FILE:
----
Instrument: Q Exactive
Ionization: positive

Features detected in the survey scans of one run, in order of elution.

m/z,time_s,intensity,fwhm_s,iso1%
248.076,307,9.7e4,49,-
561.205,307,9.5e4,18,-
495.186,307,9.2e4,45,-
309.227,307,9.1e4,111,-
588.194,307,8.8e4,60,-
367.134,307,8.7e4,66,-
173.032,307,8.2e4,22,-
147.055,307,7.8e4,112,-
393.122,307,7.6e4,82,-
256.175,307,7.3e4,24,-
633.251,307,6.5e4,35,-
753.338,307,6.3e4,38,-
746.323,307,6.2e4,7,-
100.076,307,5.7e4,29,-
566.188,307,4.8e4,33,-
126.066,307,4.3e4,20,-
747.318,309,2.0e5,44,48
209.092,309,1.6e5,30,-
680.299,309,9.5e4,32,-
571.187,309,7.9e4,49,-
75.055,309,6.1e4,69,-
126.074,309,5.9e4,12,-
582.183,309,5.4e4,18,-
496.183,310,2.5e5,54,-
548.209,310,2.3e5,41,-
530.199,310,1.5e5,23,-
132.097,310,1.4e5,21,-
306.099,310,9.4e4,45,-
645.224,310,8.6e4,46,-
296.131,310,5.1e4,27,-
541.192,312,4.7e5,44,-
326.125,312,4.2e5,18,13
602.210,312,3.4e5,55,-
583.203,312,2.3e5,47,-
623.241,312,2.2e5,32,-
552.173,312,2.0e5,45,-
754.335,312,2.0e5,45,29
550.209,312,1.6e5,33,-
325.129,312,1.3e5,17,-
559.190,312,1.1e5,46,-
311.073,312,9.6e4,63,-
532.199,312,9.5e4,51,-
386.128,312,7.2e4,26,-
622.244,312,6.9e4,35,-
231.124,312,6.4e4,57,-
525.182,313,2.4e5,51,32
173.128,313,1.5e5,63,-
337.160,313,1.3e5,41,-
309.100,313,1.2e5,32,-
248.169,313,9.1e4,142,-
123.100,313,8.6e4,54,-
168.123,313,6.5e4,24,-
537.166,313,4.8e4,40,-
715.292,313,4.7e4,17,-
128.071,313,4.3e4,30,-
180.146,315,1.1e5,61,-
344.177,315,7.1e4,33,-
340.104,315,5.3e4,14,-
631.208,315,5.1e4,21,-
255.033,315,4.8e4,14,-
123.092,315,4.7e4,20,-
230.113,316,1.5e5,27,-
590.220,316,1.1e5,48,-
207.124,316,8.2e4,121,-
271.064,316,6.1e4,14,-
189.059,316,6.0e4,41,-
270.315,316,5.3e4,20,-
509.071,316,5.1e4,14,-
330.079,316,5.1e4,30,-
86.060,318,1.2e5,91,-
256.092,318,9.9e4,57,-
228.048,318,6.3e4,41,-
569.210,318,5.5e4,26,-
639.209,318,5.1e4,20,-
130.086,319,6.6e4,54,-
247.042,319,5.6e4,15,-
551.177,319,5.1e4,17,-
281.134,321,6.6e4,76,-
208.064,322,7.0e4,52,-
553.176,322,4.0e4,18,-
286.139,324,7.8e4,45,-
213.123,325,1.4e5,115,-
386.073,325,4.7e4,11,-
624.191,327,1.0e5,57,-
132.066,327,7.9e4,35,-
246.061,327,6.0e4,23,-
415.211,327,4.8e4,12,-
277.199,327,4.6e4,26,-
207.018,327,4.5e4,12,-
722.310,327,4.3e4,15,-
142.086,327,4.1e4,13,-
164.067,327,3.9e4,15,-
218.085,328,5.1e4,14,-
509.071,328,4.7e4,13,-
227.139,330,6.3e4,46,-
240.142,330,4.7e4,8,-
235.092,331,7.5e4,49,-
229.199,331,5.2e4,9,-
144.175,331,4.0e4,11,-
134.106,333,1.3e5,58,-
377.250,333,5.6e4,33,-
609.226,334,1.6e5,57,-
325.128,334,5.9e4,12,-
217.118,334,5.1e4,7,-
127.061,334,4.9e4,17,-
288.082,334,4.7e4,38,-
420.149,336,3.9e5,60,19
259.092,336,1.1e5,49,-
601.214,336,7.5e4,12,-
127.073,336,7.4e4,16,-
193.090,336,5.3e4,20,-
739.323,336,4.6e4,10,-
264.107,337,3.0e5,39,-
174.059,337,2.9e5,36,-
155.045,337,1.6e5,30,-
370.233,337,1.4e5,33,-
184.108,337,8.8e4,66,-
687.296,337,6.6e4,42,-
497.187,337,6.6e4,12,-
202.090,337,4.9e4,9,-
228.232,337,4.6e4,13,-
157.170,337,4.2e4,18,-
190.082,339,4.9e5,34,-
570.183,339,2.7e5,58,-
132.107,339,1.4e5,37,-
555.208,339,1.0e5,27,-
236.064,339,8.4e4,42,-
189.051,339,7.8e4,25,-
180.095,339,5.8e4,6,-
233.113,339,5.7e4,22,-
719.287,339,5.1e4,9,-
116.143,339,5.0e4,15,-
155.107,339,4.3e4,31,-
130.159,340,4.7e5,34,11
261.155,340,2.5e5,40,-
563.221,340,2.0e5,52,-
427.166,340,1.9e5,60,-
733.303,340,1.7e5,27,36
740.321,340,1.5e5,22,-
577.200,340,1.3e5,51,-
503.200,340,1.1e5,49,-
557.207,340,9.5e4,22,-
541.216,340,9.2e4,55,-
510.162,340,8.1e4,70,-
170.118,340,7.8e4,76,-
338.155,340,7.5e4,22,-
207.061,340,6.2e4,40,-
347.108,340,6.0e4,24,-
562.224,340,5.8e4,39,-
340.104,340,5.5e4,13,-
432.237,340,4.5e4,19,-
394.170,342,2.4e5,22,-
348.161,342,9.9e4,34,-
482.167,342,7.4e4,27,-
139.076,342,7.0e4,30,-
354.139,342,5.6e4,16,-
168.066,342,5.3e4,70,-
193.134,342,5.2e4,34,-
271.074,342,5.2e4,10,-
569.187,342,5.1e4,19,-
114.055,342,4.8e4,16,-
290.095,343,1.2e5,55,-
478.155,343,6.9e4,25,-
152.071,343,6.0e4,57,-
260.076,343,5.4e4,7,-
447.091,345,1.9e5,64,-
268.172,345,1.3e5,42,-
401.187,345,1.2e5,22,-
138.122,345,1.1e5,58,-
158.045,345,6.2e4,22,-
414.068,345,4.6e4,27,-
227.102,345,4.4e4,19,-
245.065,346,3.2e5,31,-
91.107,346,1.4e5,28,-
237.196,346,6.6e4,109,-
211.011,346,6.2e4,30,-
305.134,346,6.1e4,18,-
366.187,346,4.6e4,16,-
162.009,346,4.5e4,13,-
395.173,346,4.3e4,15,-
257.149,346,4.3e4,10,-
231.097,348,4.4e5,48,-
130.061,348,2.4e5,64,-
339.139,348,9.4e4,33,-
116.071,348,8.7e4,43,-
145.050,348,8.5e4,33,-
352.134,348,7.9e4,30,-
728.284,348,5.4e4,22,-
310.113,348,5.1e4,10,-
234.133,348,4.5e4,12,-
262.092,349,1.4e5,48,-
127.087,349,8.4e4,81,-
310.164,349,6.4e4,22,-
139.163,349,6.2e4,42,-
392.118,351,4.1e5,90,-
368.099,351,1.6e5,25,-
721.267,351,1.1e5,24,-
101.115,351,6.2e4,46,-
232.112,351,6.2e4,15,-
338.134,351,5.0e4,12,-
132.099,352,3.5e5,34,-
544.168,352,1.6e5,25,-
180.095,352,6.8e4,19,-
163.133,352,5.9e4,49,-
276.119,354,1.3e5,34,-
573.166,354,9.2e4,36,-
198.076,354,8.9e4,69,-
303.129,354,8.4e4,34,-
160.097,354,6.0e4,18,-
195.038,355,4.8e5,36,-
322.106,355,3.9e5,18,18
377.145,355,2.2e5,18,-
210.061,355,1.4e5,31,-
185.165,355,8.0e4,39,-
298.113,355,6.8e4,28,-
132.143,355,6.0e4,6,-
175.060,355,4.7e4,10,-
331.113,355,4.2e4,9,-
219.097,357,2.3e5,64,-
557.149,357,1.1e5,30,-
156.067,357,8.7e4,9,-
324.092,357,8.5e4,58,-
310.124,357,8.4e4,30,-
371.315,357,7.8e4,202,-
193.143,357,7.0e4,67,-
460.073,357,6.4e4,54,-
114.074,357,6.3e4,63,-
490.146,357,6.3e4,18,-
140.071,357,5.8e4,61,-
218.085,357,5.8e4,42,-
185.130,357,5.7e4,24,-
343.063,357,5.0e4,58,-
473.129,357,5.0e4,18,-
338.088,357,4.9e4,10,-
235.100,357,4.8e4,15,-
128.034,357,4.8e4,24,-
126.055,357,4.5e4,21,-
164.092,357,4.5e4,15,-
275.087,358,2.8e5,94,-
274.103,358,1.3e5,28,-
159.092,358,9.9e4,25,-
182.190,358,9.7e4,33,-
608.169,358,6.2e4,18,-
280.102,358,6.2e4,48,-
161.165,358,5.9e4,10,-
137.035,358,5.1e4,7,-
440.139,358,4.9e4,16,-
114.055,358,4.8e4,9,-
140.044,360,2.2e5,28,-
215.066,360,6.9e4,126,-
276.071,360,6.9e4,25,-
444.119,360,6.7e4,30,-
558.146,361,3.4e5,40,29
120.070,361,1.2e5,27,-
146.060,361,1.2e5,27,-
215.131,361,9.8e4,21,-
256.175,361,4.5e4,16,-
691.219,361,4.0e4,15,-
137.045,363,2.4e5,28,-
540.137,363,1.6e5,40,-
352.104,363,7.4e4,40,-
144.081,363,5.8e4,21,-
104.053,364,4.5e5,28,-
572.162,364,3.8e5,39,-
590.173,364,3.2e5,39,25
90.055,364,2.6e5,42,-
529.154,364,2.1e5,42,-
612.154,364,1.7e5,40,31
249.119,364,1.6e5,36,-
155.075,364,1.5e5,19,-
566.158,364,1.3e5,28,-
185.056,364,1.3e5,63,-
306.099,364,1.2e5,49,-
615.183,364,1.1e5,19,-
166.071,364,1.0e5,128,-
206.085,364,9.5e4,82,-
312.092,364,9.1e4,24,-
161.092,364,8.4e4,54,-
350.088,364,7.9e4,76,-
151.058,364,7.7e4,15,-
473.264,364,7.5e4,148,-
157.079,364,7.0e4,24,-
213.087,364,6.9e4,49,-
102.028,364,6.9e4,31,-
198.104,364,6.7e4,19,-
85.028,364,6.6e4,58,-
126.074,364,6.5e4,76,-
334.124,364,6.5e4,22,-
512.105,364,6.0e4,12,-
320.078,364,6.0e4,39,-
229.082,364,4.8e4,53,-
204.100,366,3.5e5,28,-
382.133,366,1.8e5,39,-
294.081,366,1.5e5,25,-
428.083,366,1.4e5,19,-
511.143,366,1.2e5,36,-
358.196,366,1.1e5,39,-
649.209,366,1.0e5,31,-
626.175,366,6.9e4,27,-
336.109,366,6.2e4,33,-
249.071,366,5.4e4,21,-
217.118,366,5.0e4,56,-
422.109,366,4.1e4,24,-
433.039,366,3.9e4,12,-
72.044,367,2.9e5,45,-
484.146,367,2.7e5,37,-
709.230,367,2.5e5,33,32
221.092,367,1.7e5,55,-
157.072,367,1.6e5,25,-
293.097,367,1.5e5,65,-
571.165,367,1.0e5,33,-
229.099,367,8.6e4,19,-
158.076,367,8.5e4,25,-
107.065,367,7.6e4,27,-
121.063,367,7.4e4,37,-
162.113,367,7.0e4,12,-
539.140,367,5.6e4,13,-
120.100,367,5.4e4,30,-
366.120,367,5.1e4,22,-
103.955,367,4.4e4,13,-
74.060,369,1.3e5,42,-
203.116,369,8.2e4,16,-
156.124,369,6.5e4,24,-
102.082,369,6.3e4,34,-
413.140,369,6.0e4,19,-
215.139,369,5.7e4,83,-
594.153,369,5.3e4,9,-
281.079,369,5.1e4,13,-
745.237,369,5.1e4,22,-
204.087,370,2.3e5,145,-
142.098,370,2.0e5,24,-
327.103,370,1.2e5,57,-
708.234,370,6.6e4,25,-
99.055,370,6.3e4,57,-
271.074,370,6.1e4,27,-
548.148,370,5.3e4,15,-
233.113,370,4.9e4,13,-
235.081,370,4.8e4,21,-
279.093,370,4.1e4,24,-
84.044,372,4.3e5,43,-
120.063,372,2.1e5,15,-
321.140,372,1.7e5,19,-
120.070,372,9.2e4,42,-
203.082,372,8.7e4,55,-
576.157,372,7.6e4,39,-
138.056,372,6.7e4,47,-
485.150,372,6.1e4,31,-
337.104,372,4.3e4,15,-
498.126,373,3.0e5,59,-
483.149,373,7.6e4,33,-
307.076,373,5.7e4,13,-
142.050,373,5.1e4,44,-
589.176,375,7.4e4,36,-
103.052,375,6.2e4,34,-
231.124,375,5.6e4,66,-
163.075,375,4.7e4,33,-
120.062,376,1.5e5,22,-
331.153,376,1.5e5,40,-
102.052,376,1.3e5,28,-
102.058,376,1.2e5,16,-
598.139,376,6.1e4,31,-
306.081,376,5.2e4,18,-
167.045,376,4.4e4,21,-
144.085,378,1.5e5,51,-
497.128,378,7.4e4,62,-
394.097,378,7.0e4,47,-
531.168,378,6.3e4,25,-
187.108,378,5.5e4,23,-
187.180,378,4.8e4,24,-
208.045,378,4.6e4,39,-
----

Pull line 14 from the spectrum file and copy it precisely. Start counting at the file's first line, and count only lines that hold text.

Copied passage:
256.175,307,7.3e4,24,-